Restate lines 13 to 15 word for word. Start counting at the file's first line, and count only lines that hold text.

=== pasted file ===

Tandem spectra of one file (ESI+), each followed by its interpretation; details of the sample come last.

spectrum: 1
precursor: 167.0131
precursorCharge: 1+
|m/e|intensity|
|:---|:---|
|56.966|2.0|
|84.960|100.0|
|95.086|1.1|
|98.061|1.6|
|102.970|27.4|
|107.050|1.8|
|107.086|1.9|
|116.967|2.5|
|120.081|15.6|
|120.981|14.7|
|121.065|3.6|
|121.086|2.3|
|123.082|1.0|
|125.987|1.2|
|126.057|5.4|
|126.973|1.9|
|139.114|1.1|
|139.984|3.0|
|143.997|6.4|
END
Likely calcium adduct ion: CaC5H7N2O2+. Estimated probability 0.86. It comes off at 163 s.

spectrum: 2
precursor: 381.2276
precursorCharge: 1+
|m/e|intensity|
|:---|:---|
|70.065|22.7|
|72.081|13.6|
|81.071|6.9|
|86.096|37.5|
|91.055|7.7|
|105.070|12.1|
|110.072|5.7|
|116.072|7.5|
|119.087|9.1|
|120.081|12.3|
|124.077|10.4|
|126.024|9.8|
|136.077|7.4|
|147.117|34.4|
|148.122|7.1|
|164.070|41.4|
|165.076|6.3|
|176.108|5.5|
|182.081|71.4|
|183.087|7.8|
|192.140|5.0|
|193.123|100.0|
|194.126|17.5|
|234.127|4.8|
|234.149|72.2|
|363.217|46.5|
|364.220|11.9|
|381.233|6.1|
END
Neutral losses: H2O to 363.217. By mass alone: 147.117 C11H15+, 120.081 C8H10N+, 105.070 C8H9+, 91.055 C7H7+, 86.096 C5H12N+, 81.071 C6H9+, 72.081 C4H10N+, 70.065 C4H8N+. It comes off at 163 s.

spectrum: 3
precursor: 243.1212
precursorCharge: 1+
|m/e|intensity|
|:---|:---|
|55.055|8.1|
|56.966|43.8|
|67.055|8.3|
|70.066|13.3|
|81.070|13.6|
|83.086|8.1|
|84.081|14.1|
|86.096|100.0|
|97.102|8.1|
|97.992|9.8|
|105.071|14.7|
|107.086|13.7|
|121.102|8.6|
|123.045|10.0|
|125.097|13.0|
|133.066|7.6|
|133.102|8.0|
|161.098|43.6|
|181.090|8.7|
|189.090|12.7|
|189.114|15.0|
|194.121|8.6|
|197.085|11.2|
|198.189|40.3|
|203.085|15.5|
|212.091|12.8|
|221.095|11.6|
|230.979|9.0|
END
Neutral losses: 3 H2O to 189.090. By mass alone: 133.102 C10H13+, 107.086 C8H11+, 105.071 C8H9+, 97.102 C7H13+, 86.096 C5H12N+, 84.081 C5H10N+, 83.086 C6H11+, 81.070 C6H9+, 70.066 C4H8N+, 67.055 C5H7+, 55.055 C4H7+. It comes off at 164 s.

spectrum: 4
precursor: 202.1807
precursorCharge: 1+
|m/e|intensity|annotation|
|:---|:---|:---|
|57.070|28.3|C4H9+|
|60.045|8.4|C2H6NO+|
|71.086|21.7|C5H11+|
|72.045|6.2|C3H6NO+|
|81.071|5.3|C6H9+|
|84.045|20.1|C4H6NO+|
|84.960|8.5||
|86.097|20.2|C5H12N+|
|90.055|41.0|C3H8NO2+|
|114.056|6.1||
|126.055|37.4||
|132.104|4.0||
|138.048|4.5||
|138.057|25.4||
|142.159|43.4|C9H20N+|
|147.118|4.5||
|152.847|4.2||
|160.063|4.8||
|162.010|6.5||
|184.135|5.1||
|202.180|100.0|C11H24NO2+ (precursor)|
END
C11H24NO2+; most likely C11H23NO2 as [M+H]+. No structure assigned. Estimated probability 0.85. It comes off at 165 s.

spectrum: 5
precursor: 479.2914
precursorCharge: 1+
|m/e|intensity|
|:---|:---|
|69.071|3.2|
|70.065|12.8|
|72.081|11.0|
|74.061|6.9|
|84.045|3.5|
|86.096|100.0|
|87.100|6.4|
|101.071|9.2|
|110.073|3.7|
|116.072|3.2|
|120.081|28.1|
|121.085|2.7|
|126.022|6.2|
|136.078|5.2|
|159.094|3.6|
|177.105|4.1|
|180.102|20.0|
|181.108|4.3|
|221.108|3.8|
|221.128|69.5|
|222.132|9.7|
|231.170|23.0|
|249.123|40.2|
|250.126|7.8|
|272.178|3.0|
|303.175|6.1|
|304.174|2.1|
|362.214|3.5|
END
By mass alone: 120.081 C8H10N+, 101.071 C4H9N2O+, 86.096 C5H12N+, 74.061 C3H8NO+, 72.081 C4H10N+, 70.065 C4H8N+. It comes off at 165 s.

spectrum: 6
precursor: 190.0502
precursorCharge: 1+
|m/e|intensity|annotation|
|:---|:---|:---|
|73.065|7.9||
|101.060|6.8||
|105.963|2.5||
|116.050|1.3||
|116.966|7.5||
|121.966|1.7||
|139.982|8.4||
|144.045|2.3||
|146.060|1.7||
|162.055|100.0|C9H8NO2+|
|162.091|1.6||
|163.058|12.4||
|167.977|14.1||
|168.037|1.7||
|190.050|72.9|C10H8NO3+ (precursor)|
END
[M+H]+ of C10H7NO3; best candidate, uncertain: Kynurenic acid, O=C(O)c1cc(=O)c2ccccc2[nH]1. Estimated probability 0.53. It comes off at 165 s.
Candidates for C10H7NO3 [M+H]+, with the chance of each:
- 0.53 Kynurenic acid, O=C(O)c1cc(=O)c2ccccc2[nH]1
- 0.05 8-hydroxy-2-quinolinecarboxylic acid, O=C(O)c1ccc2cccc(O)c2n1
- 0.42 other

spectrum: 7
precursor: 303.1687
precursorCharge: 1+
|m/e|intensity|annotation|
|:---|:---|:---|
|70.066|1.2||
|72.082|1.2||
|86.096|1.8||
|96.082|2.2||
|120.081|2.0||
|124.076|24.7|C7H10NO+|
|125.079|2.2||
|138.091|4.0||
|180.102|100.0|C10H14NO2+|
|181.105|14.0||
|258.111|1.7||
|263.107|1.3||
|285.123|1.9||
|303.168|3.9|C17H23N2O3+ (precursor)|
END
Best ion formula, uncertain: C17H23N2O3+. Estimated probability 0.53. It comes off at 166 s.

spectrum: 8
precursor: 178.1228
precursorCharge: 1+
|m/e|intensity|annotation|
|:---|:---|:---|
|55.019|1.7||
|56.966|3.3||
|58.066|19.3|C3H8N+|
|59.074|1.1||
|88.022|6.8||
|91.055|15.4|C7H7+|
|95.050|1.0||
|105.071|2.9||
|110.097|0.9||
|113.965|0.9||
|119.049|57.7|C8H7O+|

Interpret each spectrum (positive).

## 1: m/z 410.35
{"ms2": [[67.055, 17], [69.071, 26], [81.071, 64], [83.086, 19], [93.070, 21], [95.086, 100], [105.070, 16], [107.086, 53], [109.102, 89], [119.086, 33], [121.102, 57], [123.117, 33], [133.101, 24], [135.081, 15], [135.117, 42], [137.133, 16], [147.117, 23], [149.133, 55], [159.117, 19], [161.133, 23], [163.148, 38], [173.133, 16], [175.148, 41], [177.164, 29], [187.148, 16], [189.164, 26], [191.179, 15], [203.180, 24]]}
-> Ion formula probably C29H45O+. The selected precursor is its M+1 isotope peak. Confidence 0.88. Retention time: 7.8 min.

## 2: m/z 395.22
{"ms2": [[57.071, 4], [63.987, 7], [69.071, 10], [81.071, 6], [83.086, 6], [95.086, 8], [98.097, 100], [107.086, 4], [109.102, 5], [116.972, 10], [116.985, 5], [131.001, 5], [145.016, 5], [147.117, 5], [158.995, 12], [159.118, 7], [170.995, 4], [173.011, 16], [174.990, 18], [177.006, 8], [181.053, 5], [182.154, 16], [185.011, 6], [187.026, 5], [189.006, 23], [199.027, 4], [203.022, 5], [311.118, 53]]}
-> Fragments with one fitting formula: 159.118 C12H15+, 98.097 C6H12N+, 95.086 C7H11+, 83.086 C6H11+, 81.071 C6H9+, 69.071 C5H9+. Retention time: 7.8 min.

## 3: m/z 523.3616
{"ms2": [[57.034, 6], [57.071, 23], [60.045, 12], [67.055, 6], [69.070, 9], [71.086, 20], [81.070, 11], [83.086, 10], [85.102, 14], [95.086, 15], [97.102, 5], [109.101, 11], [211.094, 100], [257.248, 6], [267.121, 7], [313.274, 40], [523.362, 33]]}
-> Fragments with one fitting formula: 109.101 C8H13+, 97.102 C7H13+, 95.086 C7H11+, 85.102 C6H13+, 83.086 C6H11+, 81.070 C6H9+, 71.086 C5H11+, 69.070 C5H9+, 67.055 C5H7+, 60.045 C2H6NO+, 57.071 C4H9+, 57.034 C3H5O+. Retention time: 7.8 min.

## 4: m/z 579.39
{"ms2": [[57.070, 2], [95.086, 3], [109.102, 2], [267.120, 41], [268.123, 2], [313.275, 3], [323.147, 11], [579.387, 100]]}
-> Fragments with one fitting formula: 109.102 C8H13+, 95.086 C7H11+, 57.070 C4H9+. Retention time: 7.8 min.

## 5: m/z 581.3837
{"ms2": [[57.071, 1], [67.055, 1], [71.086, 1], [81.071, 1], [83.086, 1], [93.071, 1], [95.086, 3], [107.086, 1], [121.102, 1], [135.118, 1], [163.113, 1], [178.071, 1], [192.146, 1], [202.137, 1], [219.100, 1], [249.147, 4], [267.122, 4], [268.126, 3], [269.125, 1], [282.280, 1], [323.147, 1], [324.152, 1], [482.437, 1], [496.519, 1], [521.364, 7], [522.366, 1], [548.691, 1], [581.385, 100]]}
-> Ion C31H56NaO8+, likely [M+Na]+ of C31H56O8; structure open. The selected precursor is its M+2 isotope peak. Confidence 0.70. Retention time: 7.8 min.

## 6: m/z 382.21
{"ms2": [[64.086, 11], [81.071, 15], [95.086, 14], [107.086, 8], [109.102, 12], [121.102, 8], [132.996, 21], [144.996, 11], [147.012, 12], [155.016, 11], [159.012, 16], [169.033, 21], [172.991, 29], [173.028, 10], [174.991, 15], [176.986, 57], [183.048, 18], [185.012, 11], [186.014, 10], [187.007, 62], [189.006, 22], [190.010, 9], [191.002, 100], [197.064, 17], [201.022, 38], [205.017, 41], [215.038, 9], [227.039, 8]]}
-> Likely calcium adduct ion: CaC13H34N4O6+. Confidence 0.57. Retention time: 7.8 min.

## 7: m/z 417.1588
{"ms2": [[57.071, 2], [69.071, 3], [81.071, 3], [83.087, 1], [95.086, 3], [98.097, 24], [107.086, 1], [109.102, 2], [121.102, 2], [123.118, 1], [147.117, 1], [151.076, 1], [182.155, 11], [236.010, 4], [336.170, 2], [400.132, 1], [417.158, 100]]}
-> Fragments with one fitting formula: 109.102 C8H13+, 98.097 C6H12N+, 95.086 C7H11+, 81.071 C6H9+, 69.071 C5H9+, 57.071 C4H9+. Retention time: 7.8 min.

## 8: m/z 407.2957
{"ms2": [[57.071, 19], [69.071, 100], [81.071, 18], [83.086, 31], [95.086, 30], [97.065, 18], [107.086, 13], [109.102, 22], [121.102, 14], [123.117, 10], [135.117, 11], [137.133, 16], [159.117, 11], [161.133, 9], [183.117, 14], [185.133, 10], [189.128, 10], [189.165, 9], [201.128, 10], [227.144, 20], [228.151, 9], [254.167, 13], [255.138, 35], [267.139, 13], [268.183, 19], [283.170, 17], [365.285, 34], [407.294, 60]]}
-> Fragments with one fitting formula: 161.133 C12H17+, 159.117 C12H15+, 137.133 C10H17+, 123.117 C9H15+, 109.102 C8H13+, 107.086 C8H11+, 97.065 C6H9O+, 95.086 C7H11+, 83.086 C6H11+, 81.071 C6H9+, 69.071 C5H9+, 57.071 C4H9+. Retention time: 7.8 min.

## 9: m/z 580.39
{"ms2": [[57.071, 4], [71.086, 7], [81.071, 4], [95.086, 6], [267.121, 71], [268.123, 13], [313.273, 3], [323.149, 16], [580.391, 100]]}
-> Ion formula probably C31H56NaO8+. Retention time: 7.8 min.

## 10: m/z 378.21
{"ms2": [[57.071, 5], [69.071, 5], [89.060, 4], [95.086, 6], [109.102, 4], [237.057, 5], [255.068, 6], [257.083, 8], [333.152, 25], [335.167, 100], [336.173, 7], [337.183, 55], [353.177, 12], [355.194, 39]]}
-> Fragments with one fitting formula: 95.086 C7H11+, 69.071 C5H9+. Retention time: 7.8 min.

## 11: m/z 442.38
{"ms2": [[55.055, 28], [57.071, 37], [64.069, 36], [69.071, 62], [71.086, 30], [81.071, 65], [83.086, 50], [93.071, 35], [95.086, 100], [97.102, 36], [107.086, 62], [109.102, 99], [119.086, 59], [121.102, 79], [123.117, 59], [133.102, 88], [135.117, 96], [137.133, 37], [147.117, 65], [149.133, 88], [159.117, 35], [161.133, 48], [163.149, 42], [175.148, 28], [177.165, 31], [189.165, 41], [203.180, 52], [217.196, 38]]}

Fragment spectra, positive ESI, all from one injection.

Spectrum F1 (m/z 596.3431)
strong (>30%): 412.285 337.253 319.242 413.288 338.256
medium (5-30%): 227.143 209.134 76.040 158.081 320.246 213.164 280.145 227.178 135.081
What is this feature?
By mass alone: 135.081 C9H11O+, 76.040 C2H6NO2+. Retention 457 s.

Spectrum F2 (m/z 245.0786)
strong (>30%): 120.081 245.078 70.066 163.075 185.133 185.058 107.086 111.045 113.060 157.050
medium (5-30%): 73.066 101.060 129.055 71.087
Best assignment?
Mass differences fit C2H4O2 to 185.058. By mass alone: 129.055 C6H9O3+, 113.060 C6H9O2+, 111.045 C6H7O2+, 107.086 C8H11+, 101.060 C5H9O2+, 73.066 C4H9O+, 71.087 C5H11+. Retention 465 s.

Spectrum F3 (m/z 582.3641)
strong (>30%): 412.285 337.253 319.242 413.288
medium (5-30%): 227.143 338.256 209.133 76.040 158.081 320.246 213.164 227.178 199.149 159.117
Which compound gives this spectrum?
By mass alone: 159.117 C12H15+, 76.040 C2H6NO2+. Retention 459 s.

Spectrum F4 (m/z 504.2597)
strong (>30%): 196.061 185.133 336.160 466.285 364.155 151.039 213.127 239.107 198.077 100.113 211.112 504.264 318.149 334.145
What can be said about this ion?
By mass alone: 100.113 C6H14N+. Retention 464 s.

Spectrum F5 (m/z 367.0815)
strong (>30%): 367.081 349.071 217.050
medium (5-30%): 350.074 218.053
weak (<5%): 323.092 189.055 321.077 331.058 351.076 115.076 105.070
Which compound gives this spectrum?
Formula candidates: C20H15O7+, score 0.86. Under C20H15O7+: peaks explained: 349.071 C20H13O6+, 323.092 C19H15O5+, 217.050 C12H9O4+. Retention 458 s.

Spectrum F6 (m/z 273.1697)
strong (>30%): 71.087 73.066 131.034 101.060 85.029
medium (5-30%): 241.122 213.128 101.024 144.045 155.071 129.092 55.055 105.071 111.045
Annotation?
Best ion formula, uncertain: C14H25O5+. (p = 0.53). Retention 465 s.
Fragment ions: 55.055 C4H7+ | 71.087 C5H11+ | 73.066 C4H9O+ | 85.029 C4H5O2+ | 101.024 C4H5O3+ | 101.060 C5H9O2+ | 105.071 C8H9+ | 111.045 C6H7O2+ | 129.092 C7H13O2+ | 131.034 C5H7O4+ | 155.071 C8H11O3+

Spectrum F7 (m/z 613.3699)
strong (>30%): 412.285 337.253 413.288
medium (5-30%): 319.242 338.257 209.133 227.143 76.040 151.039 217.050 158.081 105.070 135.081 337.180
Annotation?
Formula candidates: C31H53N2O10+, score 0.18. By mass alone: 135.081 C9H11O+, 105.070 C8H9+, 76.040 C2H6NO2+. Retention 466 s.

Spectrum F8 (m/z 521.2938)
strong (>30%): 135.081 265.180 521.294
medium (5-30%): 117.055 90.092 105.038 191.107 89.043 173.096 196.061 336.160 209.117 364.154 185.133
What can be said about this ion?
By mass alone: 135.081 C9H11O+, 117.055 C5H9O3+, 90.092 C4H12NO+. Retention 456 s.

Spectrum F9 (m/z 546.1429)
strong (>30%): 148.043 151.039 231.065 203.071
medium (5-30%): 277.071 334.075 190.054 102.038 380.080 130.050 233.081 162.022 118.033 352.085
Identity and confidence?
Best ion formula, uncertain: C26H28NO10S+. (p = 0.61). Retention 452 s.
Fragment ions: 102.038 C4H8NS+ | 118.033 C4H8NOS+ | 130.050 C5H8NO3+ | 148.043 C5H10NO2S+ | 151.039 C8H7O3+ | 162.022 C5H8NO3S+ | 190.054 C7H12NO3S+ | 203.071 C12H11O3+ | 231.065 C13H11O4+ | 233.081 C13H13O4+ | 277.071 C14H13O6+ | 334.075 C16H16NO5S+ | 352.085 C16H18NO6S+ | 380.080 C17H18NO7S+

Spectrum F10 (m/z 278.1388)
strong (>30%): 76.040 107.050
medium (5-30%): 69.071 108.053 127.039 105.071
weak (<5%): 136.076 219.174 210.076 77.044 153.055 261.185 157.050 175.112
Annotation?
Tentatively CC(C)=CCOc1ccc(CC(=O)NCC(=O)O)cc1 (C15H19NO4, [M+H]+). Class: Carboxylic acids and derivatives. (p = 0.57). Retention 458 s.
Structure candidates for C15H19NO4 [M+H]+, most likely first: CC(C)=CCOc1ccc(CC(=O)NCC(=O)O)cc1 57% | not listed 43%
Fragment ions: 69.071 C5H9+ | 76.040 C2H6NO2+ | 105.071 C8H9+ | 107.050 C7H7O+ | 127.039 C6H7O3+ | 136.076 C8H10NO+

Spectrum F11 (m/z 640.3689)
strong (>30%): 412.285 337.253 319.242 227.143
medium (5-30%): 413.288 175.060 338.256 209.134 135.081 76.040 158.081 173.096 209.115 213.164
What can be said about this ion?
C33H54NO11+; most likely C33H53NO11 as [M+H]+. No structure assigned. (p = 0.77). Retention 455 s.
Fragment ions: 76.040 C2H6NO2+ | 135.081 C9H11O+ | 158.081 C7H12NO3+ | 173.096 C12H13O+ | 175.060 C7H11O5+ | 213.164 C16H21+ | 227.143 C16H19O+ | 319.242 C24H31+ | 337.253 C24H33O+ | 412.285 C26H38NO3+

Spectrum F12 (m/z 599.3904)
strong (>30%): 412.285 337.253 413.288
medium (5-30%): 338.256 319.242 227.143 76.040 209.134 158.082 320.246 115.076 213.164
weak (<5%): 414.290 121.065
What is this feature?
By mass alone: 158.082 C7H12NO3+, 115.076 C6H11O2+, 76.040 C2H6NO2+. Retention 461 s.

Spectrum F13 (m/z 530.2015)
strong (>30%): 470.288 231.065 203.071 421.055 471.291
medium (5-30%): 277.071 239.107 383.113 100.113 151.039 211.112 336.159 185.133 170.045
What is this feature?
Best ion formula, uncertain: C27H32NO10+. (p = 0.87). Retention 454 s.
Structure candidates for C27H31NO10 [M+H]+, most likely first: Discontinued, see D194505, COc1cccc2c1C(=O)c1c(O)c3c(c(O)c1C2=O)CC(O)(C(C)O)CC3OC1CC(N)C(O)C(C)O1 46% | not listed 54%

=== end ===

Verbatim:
|107.086|1.9|
|116.967|2.5|
|120.081|15.6|